Greater Greater Washington

No Office Monoculture Area

Richard Layman is concerned that NoMA is developing with too much office space and too little residential. Right now, office space is more valuable for developers to build, and with the housing market cooling, that's not about to change. Layman and Ryan Avent suggest raising the height limit. Extra floors could make it feasible to build a mix instead of all offices. On the other hand, the shortage of office space downtown is leading to a revitalization of other neighborhoods. Avent suggests DC auction off only a couple of height exceptions per year, outside of key viewsheds. That would avoid too much sudden change, keep the upward pressure in other areas, and raise a lot of money.

I tend to agree about the height limit, but even taller buildings wouldn't ensure mixed-use districts. Can our zoning simply require a certain mix? It wouldn't have to be all in the same buildinglarge projects could require a mix, and for smaller projects, developers could buy and sell "office space rights" the way they trade air rights in many cities. For example, the zoning could require at least one-third residential and one-third commercial overall. A building that has 50% residential could sell its excess 17% as a credit to another developer who wants to build less than one third residential.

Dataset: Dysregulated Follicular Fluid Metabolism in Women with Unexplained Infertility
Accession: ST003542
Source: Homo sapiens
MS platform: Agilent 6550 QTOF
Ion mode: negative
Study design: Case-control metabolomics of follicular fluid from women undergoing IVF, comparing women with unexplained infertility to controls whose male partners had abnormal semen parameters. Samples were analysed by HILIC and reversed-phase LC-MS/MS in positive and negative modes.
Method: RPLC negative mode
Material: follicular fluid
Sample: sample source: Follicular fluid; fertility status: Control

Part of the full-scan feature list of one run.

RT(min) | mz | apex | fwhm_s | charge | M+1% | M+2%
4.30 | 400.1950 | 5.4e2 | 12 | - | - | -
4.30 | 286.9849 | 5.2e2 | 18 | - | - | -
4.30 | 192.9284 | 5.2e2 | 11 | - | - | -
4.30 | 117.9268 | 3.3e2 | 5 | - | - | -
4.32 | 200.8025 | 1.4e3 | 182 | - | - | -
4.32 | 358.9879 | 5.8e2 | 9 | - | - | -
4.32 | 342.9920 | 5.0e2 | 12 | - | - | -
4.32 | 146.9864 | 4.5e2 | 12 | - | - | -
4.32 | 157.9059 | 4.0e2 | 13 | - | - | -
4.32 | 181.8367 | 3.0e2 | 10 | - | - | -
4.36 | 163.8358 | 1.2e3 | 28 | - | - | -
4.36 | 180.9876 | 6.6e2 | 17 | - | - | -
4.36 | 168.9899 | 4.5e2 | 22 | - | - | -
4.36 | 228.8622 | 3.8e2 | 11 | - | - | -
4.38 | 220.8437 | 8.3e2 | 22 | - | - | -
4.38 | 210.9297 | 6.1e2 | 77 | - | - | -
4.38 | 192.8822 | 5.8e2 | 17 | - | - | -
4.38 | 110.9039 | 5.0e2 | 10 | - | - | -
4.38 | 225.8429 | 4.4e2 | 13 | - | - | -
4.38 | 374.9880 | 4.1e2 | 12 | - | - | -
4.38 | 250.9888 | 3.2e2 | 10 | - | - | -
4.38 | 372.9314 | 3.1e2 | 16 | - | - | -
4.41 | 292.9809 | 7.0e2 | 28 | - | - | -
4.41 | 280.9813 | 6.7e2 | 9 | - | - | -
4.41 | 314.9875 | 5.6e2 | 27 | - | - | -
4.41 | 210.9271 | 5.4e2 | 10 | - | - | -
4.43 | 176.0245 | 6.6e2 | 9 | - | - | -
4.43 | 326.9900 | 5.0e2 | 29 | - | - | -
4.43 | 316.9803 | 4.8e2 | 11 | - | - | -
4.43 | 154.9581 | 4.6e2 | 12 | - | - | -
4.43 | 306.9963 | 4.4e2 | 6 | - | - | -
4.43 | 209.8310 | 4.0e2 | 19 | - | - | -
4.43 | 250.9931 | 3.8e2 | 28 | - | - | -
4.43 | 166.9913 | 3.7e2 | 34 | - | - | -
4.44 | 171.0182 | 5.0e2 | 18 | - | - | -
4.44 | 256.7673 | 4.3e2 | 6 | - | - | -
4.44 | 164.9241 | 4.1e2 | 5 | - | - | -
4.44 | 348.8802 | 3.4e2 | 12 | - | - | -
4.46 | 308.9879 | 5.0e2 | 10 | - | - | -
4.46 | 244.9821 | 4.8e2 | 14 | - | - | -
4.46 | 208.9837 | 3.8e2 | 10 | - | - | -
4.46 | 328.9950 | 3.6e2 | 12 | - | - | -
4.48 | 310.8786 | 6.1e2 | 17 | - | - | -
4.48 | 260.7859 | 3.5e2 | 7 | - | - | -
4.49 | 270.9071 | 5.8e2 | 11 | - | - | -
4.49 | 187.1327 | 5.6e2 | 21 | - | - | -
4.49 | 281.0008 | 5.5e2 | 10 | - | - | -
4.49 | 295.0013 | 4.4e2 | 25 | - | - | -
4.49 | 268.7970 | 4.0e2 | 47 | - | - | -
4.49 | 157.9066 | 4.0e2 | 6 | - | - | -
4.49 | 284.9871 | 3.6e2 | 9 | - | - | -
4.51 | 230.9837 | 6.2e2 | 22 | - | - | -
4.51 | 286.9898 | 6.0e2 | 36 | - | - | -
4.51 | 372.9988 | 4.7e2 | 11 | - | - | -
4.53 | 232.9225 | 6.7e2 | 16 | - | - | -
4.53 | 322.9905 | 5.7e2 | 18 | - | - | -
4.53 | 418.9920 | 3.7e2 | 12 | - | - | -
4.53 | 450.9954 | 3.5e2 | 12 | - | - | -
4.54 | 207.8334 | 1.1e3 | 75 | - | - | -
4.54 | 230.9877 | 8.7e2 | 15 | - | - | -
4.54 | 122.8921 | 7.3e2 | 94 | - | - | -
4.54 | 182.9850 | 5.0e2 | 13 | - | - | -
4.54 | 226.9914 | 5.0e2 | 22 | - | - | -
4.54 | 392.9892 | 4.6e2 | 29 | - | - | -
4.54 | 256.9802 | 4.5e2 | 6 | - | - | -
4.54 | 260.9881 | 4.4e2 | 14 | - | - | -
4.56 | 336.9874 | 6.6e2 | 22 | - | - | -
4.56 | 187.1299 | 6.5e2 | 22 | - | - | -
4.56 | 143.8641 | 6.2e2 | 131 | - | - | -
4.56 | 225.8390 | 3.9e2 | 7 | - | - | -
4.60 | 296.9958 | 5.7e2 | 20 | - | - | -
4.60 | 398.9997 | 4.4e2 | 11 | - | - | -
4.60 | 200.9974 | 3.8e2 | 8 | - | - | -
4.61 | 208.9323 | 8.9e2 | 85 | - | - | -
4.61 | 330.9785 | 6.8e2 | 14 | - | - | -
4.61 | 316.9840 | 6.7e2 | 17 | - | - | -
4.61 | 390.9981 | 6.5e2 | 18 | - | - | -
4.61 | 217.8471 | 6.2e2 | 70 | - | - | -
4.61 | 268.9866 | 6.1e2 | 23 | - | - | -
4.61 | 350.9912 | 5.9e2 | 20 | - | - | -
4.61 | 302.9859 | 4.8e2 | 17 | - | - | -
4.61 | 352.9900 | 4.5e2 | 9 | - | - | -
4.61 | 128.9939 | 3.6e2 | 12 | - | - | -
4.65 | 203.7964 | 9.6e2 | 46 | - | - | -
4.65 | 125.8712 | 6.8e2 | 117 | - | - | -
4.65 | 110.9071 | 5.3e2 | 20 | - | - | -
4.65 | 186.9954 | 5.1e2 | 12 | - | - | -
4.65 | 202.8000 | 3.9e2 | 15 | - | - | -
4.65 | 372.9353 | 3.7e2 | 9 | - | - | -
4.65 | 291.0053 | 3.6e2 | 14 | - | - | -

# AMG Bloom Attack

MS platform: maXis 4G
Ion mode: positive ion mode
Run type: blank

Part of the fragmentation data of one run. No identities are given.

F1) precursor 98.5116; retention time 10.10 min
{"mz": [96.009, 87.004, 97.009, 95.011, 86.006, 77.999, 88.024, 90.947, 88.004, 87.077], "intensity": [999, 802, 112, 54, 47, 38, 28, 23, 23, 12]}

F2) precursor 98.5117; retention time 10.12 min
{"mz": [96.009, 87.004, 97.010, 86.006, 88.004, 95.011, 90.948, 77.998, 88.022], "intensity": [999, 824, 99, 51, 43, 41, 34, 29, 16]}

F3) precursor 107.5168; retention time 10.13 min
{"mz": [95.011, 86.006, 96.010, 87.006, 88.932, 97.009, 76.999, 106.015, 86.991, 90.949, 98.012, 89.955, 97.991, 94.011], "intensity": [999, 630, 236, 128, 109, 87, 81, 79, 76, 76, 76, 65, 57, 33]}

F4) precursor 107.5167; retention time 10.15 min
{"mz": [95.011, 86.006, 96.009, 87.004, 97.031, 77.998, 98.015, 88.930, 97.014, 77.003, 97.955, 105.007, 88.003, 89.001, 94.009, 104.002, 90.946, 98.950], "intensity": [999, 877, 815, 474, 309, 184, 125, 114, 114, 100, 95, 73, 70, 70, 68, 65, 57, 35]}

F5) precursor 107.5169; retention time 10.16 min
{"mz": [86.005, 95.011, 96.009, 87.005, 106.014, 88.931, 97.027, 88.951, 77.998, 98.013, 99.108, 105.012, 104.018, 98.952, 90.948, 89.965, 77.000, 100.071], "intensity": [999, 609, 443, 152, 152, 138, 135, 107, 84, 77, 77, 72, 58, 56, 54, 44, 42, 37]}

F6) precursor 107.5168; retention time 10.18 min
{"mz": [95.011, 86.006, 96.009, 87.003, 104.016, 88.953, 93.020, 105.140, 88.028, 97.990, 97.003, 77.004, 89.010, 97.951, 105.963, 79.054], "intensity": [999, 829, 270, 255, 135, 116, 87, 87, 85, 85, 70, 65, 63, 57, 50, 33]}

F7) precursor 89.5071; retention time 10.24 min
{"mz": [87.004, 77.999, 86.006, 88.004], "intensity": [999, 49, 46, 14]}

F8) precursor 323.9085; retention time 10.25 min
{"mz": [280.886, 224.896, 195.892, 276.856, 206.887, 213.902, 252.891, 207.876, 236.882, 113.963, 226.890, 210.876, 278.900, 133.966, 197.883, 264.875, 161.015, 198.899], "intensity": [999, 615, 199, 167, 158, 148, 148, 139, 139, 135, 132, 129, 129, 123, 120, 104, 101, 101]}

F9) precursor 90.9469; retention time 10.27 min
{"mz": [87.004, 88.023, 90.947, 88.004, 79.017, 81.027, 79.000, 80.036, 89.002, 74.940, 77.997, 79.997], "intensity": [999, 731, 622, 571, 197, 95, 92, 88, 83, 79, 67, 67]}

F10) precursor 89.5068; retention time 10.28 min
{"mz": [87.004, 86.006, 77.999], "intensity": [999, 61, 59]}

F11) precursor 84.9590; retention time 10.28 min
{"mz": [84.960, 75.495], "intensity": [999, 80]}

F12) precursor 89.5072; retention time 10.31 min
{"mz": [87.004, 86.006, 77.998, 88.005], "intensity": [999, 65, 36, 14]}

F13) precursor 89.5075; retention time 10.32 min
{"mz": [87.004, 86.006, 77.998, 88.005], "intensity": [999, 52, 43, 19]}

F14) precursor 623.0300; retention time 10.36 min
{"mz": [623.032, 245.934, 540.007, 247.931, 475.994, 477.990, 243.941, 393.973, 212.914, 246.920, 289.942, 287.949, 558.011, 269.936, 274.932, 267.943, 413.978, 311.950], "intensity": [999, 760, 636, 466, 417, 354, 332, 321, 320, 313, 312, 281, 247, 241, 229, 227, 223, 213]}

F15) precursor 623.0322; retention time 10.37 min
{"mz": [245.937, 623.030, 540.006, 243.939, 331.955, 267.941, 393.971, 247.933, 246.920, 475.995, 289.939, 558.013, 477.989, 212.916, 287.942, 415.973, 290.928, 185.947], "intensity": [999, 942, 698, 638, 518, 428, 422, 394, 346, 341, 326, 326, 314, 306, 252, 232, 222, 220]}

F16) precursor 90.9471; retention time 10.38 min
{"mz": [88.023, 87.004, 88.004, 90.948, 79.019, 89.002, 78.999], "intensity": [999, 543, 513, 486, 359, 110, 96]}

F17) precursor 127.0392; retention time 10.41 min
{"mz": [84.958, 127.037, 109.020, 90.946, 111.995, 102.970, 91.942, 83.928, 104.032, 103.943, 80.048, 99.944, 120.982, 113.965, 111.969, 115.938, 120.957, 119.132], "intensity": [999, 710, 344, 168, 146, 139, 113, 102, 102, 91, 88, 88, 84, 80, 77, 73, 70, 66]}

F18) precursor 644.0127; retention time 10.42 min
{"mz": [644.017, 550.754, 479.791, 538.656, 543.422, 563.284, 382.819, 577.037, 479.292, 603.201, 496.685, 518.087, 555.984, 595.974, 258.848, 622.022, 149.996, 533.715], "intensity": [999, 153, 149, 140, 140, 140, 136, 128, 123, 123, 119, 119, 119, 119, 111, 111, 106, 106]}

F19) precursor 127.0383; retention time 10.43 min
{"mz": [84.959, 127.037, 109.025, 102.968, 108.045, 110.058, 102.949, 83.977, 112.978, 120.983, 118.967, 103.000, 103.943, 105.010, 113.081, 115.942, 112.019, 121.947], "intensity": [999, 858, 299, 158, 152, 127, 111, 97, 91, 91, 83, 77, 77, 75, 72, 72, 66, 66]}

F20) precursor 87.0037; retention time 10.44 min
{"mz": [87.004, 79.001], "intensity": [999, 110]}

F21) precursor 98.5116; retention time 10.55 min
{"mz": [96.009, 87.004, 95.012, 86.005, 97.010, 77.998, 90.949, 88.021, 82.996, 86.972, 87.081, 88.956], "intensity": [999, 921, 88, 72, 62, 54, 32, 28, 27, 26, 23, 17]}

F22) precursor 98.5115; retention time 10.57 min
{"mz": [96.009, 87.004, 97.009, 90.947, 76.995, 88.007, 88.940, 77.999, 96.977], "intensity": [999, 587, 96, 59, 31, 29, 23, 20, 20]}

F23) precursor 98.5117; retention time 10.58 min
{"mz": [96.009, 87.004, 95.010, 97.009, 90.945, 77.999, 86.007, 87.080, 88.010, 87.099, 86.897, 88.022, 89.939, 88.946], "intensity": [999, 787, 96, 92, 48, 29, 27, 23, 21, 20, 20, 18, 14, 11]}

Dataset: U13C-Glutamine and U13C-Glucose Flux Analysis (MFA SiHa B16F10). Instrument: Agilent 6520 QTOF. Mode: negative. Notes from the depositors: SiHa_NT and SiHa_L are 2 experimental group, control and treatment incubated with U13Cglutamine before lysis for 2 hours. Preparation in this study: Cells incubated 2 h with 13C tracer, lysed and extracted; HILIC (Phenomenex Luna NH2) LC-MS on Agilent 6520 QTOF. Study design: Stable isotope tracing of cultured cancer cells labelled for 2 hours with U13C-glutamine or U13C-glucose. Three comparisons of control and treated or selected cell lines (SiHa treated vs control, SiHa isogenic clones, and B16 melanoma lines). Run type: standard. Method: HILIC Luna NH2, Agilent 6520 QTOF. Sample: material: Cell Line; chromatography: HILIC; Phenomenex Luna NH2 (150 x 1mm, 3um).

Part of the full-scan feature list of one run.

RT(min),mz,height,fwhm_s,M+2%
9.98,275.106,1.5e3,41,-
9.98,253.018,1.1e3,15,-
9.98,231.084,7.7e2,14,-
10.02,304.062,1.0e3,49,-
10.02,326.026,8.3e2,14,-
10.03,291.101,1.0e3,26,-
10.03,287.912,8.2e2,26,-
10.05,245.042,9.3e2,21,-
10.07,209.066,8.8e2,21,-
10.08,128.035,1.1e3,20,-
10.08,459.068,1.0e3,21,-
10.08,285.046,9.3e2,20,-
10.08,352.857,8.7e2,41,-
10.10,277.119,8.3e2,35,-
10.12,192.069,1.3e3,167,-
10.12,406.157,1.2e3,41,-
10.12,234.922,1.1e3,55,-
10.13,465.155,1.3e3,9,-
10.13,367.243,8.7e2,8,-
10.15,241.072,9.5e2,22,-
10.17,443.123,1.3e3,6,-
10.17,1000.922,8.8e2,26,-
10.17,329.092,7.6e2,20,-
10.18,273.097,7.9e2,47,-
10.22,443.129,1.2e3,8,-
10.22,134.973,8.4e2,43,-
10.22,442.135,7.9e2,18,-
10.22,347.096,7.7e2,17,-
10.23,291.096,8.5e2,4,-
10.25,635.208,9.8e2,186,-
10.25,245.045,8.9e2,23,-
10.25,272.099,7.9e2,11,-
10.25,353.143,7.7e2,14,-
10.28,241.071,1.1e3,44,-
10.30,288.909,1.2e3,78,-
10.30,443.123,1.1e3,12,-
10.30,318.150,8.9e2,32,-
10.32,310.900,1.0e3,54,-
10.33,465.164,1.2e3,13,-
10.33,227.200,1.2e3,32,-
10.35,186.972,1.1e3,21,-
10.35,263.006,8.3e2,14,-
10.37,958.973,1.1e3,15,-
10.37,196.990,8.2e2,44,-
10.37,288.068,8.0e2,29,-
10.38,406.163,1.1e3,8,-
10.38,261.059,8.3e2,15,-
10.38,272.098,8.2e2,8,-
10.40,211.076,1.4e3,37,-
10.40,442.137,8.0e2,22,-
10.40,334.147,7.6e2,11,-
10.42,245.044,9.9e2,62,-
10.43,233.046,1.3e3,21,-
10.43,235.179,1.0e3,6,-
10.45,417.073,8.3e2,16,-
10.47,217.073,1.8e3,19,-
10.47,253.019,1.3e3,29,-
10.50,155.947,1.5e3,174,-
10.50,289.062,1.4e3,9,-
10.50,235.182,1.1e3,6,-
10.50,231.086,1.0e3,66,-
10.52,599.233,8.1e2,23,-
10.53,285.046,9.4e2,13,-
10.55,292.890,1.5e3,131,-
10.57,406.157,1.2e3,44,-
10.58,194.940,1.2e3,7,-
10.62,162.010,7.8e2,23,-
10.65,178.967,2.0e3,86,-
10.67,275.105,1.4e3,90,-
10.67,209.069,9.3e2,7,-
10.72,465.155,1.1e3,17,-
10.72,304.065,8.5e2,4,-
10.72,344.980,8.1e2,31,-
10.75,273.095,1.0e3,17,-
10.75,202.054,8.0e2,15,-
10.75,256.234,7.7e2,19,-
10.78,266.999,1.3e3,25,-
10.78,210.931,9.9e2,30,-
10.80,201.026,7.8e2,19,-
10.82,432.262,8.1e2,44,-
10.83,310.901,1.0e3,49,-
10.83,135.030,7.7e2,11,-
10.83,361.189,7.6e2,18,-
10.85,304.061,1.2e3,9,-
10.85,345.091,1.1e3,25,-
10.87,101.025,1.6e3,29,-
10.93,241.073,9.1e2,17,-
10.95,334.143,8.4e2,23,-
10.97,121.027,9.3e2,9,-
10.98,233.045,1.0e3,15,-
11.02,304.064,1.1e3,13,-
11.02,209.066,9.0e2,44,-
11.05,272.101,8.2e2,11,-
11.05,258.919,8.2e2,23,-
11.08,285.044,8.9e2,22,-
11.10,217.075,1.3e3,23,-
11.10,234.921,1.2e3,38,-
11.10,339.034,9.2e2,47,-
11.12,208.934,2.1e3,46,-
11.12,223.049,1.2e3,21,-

Anyone know about other cities that have done anything like this (either the simple way, where each building must have some of both, or the more complex credit-trading way)?

David Alpert is the Founder and Editor-in-Chief of Greater Greater Washington and Greater Greater Education. He worked as a Product Manager for Google for six years and has lived in the Boston, San Francisco, and New York metro areas in addition to Washington, DC. He loves the area which is, in many ways, greater than those others, and wants to see it become even greater. 

Comments

working in the NoMA area, I've been hoping one of these monolithic office buildings that are going up all around here will have a floor or two at street level with stores/restaurants. right now, you have to go to Union Station for food or shopping. no too far to walk, but the selection is limited, and often overpriced. need more choices.

by mikej on Mar 6, 2008 5:06 pm • linkreport

Agreed, mikej. Actually, I'd go farther and require that all buildings on major roads have ground floor retail. When DC is really involved with a project they seem to get that, but other development just goes on without it at all.

by David Alpert on Mar 6, 2008 5:13 pm • linkreport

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